From small beginnings …..

Di Slaney went from having four hens in the garden to setting up a Charitable Trust providing a sanctuary for 170 farm animals with disabilities and special needs!

Lifelong sanctuary for livestock

The Manor Farm Charitable Trust offers a lifelong sanctuary for livestock in need.  Di spoke to us recently and explained how this all came about and what kind of CAM treatments she uses to keep her special animals healthy.  

She explained that caring for all species irrespective of age or ability is an important purpose behind the charity. Their activity raises awareness of the different species at the Trust and their specific needs.  Di said that the farm is not strictly vegan as they sell the eggs from the hens and ducks and also yarn from the sheep at Hooligan Yarns on Etsy. The money from this goes back into supporting the animals by buying feed and bedding.

If you visit their website or their Facebook page, you will see that they currently nurture sheep, goats, donkeys, ponies, pigs, hens, ducks and geese.  Di says:

“We offer food, shelter, love and companionship to all the animals in our care for the length of their life here with us.”

They don’t send animals to slaughter. Instead, they are put to sleep by a vet on site.  Neither do they breed nor re-home.  Not re-homing, however, means that they have restrictions on numbers, unless they can expand their facilities.

Everyone enjoys some TLC at Manor Farm Charitable Trust

Integrated healthcare is at the heart of things

As far as healthcare is concerned, the Trust uses a “mix and match” method of treating their animals.  Di works closely with two conventional vets to find the right approach for each individual animal. Some require conventional treatment first which will often be supported by a holistic treatment or treatments, whilst others might receive a holistic treatment first or on its own. It depends on what’s appropriate for the animal and what they need in a given situation.  Di has access to a wide variety of complementary and alternative practitioners and has also trained in farm homeopathy so that she can prescribe for her animals.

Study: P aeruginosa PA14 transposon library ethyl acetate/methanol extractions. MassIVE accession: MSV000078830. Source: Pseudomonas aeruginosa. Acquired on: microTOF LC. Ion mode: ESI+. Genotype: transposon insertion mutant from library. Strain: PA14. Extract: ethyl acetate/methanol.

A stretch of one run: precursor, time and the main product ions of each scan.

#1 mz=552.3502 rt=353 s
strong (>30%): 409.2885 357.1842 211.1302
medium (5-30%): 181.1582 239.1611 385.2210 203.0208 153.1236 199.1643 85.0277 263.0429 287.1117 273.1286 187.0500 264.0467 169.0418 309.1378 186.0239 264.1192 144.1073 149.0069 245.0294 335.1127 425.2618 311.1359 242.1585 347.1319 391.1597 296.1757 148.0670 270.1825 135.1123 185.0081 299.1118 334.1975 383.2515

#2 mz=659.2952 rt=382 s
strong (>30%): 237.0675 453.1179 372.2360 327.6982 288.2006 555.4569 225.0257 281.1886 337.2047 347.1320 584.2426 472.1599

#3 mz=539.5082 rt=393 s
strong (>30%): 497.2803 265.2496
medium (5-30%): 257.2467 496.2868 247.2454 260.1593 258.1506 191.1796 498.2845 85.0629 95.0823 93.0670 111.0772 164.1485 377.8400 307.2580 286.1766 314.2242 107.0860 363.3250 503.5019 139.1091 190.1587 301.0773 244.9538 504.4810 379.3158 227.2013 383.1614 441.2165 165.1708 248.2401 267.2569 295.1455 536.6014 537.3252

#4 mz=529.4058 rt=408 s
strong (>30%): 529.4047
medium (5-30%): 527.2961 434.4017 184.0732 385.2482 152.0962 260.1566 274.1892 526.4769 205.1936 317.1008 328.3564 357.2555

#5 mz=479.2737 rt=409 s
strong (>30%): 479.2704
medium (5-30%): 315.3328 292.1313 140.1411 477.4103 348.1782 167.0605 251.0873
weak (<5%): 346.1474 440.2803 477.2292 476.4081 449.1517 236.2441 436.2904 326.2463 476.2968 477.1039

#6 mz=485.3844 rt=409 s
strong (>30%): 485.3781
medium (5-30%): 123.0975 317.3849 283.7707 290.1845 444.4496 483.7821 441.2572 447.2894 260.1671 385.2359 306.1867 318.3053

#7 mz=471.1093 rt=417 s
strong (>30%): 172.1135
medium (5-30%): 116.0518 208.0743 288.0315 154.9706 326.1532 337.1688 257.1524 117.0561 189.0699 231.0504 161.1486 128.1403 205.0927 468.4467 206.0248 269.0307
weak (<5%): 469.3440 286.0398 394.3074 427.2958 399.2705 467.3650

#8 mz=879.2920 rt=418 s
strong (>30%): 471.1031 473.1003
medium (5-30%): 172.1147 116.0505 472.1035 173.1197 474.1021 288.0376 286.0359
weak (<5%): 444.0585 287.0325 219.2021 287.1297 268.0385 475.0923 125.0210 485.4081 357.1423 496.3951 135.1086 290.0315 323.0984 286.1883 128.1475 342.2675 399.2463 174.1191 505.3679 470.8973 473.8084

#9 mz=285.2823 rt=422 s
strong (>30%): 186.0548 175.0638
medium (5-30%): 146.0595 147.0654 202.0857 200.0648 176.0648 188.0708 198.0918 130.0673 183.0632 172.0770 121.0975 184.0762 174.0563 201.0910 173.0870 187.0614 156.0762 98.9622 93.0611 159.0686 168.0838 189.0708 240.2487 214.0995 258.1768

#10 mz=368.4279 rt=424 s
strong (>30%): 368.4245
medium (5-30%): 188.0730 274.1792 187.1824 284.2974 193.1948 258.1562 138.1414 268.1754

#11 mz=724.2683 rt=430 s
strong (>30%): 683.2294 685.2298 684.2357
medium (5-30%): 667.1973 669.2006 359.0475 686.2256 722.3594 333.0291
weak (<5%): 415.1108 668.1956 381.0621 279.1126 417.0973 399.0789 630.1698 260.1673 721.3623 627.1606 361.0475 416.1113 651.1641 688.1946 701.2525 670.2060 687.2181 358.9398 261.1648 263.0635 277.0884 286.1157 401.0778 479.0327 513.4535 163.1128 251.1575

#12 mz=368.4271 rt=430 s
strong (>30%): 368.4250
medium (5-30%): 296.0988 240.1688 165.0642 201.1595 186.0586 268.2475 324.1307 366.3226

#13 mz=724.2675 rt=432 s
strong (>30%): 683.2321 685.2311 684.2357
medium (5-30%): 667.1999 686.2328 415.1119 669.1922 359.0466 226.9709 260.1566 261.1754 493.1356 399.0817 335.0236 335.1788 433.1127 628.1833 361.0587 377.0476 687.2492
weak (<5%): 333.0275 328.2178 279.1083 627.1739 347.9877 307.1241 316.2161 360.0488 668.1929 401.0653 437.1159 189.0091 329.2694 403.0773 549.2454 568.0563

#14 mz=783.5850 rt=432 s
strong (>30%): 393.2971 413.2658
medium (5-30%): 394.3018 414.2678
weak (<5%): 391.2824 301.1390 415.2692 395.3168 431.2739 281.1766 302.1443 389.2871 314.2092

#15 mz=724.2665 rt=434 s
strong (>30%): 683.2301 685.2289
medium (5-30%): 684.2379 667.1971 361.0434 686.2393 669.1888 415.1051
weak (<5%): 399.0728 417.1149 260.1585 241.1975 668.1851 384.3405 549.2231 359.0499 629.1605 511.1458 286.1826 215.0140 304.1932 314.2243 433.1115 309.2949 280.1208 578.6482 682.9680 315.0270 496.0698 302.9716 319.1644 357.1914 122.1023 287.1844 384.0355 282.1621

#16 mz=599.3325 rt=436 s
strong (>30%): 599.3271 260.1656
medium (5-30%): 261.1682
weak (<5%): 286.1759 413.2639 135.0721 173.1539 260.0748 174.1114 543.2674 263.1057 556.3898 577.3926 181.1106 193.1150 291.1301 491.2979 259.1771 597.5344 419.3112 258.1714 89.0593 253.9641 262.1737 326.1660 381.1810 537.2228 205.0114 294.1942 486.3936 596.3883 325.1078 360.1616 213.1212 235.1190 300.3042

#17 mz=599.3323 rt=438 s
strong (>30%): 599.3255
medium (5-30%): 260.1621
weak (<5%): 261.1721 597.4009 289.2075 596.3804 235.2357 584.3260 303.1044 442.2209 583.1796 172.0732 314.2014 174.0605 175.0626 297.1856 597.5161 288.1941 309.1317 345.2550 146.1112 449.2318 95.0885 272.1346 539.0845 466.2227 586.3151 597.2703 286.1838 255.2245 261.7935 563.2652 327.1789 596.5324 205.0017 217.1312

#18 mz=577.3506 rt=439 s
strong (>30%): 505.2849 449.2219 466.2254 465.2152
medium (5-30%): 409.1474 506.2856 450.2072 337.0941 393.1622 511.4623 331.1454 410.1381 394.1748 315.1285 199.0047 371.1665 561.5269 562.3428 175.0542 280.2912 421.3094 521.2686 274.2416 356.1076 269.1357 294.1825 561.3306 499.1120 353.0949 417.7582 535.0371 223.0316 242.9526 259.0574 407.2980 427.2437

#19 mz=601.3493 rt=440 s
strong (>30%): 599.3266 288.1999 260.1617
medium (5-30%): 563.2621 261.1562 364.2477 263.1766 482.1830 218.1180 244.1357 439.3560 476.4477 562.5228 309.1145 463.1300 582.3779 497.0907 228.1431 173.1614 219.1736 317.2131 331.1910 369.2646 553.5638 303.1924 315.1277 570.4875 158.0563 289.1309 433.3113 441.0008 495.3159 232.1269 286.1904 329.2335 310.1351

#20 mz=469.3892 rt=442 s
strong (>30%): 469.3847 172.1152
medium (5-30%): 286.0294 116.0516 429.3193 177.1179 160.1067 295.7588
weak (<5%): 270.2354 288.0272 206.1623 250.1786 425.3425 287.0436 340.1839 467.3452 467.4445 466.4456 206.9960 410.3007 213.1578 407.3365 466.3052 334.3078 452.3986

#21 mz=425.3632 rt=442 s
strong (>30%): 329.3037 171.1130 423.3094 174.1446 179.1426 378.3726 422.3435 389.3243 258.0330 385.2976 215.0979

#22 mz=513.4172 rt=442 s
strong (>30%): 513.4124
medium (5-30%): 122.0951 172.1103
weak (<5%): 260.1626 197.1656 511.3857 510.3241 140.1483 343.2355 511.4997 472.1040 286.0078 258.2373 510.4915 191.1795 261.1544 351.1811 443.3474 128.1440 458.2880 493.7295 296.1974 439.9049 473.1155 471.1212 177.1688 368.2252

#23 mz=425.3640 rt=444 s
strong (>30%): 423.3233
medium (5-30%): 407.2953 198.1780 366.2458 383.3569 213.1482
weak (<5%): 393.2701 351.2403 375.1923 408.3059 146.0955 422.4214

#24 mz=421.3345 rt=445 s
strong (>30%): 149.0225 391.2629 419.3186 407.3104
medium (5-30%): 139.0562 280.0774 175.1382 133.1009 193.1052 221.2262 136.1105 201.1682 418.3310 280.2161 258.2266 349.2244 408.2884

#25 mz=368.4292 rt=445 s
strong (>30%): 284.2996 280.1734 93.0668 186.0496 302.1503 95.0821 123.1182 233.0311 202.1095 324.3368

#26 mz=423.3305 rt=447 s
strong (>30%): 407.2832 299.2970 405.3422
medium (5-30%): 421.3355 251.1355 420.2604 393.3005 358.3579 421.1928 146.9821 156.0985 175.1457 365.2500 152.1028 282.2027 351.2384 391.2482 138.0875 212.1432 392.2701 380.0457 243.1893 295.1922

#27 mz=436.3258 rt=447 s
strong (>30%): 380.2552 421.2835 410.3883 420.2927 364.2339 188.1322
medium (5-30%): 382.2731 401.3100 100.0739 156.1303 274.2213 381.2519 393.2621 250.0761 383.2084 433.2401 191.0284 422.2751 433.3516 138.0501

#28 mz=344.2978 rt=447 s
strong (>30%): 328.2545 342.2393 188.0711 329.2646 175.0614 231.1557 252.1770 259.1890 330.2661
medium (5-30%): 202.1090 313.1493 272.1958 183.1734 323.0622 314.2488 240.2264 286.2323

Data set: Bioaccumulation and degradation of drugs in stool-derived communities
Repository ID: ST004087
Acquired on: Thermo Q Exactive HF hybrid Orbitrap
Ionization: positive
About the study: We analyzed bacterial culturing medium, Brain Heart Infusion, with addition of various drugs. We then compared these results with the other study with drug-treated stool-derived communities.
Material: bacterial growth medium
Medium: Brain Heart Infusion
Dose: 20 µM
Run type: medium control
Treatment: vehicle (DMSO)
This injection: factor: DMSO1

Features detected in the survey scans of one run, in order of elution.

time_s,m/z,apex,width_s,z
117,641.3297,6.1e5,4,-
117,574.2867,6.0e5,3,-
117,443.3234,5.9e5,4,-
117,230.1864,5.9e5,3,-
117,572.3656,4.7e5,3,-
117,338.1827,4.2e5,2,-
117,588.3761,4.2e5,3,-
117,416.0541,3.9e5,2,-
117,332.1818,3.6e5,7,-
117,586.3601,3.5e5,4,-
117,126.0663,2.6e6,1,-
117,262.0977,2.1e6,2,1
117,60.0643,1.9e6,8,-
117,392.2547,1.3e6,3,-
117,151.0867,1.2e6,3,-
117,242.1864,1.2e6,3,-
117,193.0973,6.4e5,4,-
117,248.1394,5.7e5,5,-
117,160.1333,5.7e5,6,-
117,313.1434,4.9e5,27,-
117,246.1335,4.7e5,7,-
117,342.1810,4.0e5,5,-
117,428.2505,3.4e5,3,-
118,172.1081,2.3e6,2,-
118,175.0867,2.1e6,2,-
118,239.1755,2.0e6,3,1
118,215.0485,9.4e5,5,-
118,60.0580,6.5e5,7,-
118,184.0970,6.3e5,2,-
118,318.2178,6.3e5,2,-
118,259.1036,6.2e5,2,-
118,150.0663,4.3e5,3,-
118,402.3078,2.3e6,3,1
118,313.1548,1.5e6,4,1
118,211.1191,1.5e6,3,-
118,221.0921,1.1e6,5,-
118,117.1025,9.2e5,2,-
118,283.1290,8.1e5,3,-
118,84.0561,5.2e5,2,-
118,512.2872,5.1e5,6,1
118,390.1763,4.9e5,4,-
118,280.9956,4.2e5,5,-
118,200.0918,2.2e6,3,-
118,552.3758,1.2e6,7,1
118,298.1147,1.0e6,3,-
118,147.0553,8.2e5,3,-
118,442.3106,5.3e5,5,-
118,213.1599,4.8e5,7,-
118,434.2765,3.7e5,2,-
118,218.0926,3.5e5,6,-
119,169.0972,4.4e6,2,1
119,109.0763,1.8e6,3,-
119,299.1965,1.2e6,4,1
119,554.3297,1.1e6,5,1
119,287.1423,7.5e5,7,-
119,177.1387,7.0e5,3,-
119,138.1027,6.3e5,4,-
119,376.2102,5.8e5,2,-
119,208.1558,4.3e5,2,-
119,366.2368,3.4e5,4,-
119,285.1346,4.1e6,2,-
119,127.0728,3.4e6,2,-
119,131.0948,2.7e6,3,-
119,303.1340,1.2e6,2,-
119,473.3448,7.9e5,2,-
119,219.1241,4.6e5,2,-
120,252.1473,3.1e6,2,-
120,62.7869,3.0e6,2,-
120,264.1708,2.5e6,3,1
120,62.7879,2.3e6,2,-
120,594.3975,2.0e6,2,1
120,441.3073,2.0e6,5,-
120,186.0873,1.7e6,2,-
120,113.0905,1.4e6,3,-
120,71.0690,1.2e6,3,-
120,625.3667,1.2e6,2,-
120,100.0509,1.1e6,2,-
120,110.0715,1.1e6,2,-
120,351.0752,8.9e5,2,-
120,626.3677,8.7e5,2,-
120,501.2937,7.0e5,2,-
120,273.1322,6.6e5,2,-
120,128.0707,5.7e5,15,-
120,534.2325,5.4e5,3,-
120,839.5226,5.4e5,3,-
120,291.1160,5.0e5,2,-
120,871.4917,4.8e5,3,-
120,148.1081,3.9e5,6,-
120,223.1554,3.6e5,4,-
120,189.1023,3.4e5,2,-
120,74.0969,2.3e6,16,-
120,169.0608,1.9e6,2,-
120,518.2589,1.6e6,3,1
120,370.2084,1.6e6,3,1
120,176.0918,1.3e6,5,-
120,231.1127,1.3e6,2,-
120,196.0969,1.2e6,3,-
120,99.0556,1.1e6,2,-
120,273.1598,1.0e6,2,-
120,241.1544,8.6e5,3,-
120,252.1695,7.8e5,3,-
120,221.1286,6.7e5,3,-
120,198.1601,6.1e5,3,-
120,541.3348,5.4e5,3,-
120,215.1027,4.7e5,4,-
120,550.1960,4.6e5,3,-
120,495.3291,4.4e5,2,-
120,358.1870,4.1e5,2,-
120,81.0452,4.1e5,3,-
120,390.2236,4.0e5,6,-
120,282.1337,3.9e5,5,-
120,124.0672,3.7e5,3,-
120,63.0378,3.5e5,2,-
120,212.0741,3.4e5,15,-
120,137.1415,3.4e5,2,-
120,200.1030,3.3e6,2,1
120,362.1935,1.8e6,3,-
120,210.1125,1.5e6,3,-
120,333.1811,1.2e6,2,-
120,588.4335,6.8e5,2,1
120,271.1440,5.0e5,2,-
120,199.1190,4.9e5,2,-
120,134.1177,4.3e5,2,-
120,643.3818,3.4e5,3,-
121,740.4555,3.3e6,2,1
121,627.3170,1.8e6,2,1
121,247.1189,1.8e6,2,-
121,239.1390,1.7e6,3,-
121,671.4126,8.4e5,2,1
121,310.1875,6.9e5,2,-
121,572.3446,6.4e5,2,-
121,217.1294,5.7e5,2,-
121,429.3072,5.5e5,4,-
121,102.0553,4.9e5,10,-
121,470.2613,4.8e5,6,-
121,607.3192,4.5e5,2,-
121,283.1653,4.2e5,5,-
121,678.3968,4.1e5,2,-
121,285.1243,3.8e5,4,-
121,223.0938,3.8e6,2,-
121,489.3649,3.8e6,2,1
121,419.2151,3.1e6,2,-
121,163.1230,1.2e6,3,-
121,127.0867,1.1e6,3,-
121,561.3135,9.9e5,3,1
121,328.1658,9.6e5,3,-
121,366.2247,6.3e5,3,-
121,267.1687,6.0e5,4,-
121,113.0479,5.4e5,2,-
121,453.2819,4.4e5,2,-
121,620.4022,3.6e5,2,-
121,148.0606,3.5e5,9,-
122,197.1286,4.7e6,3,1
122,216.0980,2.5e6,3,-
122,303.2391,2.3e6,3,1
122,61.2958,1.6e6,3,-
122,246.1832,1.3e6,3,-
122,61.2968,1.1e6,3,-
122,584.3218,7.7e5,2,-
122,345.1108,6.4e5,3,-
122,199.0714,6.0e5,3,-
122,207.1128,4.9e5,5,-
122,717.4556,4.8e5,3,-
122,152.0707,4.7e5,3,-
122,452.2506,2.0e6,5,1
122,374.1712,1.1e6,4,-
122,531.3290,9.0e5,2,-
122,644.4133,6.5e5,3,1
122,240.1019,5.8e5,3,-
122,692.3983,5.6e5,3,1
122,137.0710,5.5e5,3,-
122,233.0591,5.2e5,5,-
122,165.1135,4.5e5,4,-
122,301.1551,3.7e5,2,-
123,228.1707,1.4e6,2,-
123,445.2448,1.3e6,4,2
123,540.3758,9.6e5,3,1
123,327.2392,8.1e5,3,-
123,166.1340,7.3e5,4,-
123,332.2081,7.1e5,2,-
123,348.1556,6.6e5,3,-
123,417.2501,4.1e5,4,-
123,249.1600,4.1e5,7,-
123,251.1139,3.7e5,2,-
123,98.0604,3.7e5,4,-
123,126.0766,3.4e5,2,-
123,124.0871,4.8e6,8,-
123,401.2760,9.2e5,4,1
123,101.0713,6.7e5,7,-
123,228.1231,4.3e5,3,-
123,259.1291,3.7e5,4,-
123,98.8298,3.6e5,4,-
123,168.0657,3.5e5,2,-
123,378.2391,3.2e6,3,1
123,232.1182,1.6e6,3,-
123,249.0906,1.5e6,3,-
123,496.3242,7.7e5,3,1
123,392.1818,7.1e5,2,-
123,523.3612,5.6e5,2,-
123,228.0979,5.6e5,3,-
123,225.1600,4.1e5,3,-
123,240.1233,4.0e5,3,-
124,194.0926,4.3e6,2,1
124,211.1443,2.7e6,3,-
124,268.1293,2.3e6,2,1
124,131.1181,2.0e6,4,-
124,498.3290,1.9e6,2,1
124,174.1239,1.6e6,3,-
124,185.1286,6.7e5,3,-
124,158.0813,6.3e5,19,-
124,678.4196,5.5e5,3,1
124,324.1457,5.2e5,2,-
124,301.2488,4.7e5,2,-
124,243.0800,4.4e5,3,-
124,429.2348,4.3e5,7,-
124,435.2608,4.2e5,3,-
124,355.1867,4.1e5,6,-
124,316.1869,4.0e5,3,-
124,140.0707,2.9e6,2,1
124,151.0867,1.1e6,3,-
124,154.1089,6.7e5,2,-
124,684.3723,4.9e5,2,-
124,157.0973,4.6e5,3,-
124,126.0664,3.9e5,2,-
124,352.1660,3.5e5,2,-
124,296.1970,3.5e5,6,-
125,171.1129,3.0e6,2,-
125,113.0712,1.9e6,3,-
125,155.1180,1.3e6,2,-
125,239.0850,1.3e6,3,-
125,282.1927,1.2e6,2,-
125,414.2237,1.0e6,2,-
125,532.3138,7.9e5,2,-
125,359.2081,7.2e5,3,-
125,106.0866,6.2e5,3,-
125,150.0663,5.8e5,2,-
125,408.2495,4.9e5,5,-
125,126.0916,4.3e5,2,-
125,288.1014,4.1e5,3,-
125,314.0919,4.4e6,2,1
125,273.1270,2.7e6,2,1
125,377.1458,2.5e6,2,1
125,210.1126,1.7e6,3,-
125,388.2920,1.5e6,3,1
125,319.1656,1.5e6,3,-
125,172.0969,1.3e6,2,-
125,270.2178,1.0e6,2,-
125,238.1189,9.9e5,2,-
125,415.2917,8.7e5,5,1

Homeopathy, magnetic collars, chiropractic treatments, acupuncture, herbs and especially nutrition all play a part in supporting the animals at Manor Farm. Di, along with her vets and CAM practitioners, matches the treatments for each animal according to their needs. It’s a constant balancing act but worth it because she sees an improvement in mobility, behaviour and coat condition despite the advancing years of most of their animals.

Laddie and Granger

Nutrition underpins everything

Nutrition underpins everything they do at Manor Farm. Interestingly they have found that this often affects behaviour as well as direct health issues. For instance, Nancy, the very elderly goat, recently went through a poor coat change and because of various alterations in her animal community, she was unable to access her food so easily and became stressed. As a result, Nancy withdrew and became very distant and moody.  Di immediately adapted Nancy’s nutrition and also fed her alone. This had the desired result and Nancy rediscovered some of her feisty attitude amongst her herd!